A descriptive and historical account of Dudley castle, and its surrounding scenery
Printed and sold at the Office of the late J. Hinton, for Messrs. Nichols, -Messrs. Longman and Company.- Messrs. Hatchards, Messrs. Simpkin and Marshall, London, 1825 - 144 sider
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A Descriptive and Historical Account of Dudley Castle, and Its Surrounding ...
Uten tilgangsbegrensning - 1825
aforesaid Algar ancient arch Atropa Belladonna Baron beautiful Black bat called carriage Caverns Chase Church clunch coal Colliery Coventry daughter denominated died ditto Drives Duddeley Dudley and Ward Dudley Castle Earl Earl of Mercia earth edifice Edwin eldest entrance Erdeswicke feet filio former Grandeur ground Hall heirs Henry Henry III Hills Himley hoary honour ironstone John John de Sutton King latter Leofric limestone Lord Dudley Lord Ward Madam Frances manors married ment miners Moat mouldering Nature neighbourhood neighbouring noble Parish Park passed path perhaps person portion present Priory Ralph reign remains rock Roger de Somery Rowley Hills Ruins scene scenery Seat Sedgley seen side Sir William Brereton Somery Souldiers specimen stone stratum succeeded supposed surface Sutton Tipton Towers Town traverse trees Turrets venerable Viscount Dudley visitor Walks walls William Ward Wych Elm yards
Side 19 - Whatever withdraws us from the power of our senses ; whatever makes the past, the distant, or the future predominate over the present, advances us in the dignity of thinking beings. Far from me and from my friends be such frigid philosophy, as may conduct us indifferent and unmoved over any ground which has been dignified by wisdom, bravery, or virtue. That man is little to be envied, whose patriotism would not gain force upon the plain of Marathon, or whose piety would not grow • warmer among...
Side 113 - And every living substance was destroyed which was upon the face of the ground, both man, and cattle, and the creeping things, and the fowl of the heaven; and they were destroyed from the earth: and Noah only remained alive, and they that were with him in the ark.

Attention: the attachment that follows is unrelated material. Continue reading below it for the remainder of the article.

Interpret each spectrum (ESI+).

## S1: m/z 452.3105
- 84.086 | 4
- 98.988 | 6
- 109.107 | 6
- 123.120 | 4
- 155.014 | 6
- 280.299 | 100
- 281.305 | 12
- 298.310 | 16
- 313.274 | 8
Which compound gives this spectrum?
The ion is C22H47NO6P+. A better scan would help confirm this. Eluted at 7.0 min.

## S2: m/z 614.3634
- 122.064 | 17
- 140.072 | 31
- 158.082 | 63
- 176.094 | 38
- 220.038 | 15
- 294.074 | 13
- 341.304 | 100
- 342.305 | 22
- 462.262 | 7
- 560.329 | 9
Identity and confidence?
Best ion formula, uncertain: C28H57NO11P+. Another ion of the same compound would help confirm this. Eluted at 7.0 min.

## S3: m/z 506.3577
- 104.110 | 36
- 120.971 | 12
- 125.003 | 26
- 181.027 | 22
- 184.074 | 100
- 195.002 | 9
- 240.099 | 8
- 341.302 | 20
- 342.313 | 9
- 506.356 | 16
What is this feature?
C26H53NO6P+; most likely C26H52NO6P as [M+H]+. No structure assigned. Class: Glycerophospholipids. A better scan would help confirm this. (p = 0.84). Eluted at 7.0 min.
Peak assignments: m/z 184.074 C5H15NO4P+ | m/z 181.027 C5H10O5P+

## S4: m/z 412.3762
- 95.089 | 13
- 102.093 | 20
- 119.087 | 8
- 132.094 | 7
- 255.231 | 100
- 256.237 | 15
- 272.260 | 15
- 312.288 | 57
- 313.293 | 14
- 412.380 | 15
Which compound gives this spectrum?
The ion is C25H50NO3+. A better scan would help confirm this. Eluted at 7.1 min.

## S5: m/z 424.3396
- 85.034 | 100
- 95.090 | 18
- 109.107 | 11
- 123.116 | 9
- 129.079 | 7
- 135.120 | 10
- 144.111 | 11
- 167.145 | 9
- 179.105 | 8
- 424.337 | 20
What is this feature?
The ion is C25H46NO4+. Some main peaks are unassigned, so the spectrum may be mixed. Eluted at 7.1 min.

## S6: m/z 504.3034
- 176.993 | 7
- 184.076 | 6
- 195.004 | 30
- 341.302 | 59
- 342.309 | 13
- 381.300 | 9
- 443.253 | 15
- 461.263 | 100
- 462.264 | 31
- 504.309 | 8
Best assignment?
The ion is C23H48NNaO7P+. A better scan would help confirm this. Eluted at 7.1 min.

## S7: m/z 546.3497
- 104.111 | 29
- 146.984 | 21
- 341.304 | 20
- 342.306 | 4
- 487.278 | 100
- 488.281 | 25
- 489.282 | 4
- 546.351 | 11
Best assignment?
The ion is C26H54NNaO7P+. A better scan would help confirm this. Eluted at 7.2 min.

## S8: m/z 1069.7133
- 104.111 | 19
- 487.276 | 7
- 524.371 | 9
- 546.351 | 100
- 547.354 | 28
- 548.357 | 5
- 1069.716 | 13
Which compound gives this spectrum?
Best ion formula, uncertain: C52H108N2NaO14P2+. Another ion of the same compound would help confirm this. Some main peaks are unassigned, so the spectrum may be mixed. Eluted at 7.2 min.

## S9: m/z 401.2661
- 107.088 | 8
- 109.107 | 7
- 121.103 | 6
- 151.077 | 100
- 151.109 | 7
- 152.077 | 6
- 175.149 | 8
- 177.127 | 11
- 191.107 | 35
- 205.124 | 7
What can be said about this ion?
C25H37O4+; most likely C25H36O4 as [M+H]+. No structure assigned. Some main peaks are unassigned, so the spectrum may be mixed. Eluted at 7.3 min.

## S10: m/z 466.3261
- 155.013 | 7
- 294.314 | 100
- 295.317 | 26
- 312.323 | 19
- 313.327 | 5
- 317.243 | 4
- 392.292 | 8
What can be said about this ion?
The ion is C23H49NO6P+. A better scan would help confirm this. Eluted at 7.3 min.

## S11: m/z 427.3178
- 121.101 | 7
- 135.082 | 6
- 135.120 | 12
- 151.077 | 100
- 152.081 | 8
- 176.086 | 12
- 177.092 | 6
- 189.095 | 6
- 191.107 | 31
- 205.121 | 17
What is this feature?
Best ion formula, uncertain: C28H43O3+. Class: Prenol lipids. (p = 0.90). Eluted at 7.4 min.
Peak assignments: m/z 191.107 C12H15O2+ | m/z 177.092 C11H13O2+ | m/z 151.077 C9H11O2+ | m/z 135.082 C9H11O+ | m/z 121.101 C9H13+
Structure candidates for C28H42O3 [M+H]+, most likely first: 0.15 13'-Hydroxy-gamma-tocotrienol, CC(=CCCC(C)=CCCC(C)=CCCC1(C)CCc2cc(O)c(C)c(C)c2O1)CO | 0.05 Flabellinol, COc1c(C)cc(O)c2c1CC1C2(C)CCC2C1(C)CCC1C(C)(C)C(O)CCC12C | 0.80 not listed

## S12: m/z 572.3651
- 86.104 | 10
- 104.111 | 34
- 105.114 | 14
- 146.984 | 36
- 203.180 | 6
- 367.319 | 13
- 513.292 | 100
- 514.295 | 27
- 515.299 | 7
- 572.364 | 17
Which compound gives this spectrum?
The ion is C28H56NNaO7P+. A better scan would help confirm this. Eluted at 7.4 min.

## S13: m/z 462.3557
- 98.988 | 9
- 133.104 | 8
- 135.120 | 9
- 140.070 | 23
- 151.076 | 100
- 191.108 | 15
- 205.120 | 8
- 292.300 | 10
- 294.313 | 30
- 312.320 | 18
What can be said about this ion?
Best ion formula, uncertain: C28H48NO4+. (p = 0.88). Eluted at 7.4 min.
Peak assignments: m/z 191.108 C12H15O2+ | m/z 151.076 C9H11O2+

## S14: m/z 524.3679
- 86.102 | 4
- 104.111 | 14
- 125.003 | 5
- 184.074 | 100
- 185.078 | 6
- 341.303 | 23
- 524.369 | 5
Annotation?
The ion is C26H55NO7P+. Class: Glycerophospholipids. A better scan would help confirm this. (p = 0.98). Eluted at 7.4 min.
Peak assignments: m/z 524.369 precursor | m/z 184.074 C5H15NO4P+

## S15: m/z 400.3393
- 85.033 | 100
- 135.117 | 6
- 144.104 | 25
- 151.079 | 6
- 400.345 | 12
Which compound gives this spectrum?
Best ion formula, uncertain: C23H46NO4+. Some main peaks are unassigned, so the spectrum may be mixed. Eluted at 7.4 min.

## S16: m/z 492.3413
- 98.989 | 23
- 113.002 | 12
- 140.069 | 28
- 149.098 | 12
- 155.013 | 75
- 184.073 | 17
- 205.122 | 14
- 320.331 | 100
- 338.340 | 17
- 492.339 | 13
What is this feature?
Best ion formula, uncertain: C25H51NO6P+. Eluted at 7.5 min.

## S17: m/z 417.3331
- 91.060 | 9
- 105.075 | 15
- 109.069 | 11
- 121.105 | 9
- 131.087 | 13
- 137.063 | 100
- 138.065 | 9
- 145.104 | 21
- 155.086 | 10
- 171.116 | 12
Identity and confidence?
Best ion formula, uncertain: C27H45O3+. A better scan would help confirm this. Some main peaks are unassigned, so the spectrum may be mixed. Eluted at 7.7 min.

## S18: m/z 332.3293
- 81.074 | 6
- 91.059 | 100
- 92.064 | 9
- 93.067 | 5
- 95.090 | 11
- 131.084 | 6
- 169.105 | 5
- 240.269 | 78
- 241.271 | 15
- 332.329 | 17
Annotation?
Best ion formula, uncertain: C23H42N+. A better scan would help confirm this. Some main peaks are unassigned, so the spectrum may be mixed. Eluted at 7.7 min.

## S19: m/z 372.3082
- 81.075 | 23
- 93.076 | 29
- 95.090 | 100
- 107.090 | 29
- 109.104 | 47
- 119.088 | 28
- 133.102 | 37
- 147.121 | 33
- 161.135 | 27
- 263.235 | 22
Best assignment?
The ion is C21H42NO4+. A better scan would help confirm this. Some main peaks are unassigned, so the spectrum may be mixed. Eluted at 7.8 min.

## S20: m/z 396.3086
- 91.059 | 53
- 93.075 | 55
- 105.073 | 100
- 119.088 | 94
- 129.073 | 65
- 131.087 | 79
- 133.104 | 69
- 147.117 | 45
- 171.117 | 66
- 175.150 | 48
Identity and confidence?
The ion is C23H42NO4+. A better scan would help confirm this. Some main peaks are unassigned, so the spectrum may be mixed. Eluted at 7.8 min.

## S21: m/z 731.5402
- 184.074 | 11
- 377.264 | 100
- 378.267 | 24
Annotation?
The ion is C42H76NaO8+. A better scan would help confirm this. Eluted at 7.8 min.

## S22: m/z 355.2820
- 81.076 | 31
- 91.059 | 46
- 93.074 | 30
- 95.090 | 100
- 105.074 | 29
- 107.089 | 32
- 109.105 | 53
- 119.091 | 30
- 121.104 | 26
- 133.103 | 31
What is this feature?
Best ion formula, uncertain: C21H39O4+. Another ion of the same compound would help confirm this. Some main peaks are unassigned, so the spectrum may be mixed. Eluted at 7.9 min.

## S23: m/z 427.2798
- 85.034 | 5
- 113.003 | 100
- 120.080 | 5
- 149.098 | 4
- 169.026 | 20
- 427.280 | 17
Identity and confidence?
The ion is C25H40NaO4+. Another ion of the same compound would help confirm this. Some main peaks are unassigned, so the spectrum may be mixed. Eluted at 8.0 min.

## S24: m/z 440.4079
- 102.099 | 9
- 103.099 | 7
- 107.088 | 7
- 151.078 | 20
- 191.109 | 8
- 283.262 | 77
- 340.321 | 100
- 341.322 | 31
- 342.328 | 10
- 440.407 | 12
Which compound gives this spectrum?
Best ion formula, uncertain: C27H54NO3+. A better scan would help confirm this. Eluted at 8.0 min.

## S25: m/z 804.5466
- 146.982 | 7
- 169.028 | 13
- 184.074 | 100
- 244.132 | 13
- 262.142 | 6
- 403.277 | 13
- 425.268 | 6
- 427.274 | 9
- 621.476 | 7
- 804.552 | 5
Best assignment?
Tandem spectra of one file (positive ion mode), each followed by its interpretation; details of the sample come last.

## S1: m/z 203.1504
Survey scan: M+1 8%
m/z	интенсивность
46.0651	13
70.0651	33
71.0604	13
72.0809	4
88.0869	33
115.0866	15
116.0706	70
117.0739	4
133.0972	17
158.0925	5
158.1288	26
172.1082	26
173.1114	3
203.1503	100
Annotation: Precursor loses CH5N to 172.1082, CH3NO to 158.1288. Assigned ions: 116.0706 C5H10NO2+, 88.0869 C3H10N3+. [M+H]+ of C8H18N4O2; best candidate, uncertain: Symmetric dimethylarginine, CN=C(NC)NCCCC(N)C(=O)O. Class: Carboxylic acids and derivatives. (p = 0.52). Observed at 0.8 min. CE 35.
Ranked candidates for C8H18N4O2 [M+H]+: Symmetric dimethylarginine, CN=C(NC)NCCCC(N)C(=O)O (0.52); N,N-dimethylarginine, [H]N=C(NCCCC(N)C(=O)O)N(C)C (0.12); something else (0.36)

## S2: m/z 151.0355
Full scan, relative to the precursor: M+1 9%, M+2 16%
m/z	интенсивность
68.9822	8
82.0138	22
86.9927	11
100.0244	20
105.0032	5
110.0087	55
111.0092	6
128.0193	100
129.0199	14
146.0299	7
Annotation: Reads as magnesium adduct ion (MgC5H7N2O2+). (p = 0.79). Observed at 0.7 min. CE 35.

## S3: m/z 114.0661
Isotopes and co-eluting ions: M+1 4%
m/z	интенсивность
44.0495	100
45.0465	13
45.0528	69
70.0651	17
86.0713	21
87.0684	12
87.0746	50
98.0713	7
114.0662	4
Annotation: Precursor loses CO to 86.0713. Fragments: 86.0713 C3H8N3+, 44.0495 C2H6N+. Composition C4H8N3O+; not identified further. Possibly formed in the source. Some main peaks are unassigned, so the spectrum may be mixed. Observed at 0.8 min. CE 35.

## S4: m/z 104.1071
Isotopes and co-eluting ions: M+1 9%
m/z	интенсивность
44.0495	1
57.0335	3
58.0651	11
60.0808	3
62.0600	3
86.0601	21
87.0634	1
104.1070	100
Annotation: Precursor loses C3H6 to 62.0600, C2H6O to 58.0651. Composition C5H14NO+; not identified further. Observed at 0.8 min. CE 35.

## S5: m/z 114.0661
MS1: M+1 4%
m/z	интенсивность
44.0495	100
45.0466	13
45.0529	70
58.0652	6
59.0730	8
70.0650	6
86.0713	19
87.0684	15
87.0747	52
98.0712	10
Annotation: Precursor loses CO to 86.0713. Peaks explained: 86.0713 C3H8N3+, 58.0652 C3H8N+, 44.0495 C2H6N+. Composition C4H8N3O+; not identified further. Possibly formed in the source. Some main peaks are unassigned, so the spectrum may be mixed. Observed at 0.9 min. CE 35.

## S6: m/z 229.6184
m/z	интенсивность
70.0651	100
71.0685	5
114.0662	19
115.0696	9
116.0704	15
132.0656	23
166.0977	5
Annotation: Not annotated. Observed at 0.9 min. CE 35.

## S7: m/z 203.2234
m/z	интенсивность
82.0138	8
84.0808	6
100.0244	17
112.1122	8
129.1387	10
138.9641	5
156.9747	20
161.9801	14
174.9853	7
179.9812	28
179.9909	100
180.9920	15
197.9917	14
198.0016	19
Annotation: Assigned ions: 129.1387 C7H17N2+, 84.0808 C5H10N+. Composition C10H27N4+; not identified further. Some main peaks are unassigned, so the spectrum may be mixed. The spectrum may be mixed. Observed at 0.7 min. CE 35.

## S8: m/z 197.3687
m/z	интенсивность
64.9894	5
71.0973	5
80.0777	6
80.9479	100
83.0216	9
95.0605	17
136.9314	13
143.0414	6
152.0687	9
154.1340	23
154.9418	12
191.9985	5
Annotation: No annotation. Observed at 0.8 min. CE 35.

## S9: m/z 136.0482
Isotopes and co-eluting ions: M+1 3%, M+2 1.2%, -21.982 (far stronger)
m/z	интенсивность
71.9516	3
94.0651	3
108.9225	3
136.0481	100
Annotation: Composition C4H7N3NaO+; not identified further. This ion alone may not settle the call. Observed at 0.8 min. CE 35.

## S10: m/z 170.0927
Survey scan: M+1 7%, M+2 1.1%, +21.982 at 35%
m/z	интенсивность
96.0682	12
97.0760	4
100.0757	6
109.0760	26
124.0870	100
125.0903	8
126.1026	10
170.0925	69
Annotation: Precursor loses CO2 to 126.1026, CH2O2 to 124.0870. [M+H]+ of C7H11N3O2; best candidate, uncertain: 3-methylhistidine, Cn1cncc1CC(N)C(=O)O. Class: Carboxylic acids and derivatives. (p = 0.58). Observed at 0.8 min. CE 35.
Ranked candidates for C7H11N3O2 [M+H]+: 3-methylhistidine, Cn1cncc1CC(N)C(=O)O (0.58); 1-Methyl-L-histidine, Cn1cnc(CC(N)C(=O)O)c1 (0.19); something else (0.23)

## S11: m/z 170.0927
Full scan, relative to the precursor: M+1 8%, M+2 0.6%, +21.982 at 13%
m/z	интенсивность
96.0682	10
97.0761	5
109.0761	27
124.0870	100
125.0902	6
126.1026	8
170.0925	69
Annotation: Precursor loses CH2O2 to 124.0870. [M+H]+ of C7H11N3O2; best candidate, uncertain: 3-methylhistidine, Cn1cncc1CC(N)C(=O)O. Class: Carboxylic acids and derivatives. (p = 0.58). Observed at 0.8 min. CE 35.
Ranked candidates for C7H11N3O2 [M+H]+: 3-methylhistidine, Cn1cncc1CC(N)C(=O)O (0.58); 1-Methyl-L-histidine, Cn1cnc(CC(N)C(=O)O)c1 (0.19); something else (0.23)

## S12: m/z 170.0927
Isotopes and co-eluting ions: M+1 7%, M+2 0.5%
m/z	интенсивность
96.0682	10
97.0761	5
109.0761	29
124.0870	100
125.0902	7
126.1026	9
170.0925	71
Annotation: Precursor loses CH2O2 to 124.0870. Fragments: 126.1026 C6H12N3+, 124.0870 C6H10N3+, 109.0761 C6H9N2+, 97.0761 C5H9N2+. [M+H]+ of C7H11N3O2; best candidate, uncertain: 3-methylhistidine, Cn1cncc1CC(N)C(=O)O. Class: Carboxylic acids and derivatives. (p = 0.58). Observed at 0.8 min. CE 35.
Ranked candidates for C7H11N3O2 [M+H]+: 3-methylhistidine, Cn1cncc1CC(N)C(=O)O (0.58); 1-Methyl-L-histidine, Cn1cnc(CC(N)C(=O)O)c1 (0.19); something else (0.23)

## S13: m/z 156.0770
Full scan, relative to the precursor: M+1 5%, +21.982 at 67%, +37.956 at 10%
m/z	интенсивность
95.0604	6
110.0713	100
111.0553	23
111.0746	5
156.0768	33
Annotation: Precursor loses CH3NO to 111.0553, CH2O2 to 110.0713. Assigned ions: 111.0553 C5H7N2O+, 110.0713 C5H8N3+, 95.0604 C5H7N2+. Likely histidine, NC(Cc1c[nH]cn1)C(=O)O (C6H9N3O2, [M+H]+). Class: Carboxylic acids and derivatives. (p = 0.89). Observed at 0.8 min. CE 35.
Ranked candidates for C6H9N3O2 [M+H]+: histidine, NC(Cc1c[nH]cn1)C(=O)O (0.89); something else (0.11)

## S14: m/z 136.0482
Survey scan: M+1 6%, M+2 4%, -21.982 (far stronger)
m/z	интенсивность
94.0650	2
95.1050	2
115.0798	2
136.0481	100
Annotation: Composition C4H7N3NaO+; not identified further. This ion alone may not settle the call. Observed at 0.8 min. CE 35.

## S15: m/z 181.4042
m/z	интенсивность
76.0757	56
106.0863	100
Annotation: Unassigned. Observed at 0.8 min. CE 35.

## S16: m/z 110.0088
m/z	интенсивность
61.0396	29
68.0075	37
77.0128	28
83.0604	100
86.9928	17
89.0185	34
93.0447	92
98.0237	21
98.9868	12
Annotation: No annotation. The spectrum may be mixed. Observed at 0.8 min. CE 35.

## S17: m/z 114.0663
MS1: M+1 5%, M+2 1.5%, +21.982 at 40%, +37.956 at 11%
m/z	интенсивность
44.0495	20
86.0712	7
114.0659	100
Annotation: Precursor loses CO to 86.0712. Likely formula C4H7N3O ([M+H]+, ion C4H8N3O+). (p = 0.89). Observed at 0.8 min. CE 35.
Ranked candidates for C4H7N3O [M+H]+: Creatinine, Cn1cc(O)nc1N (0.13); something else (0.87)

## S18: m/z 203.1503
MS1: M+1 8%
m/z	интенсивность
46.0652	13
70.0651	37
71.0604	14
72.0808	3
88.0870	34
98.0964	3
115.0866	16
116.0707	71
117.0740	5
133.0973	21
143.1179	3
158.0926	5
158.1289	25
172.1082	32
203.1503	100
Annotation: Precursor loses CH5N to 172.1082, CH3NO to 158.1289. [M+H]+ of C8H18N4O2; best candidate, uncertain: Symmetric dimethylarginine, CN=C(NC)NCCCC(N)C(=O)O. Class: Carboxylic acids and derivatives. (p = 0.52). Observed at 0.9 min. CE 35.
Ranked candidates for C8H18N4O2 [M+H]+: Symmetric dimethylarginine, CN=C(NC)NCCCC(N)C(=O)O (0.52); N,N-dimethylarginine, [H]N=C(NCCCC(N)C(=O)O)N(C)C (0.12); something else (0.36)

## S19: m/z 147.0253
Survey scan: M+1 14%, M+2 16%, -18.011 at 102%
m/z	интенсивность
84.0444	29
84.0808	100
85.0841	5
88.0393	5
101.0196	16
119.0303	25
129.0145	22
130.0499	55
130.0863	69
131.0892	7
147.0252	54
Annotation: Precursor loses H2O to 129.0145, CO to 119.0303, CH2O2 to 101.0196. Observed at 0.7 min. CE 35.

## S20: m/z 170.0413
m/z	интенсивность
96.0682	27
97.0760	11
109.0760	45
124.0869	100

Side 113 - All the fountains of the great deep were broken up, and the windows of heaven were opened.
Side 74 - When the ear heard him then it blessed him, and when the eye saw him it gave witness to him : Because he delivered the poor that cried, and the fatherless, and him that had none to help him. The blessing of him that was ready to perish came upon him: and he caused the widow's heart to sing for joy.
Side 129 - The smith with the tongs both worketh in the coals, and fashioneth it with hammers, and worketh it with the strength of his arms: yea, he is hungry, and his strength faileth: he drinketh no water, and is faint.
Side 74 - ... profane not the word — what is such happiness as yours, compared with that of him who could say, When the ear heard me, then it blessed me; and when the eye saw me, it gave witness to me: because I delivered the poor that cried, and the fatherless, and him that had none to help him. I was a father to the poor. The blessing of him that was ready to perish came upon me; and I caused the widow's heart to sing for* joy?
Side 90 - Cleveland's brigade of horse, with one thousand foot, to raise the siege. Wilmot charged the parliament's forlorn, under Mytton, with such fury, that his forces were all like to be cut off; and several officers advised Denbigh not to quit his trenches, to relieve his friends, but there to abide the coming of the royalists. The earl, who had sent out Mytton to meet them, resolved, at all ventures, to assist him, and drawing out his troops, led them on in person, giving the cavaliers so smart a charge...
Side 15 - A mighty window, hollow in the centre, Shorn of its glass of thousand colourings, Through which the deepen'd glories once could enter, Streaming from off the sun like seraph's wings, Now yawns all desolate...
Side 122 - ... it before from all air. The hollow in which it lay was split or cloven in two by means of an iron wedge ; and was rather moist at the bottom, but had no visible water. It was nearly the size of a common tea-saucer; and the reptile was about nine inches long, of a darkish ashy colour, and a little speckled.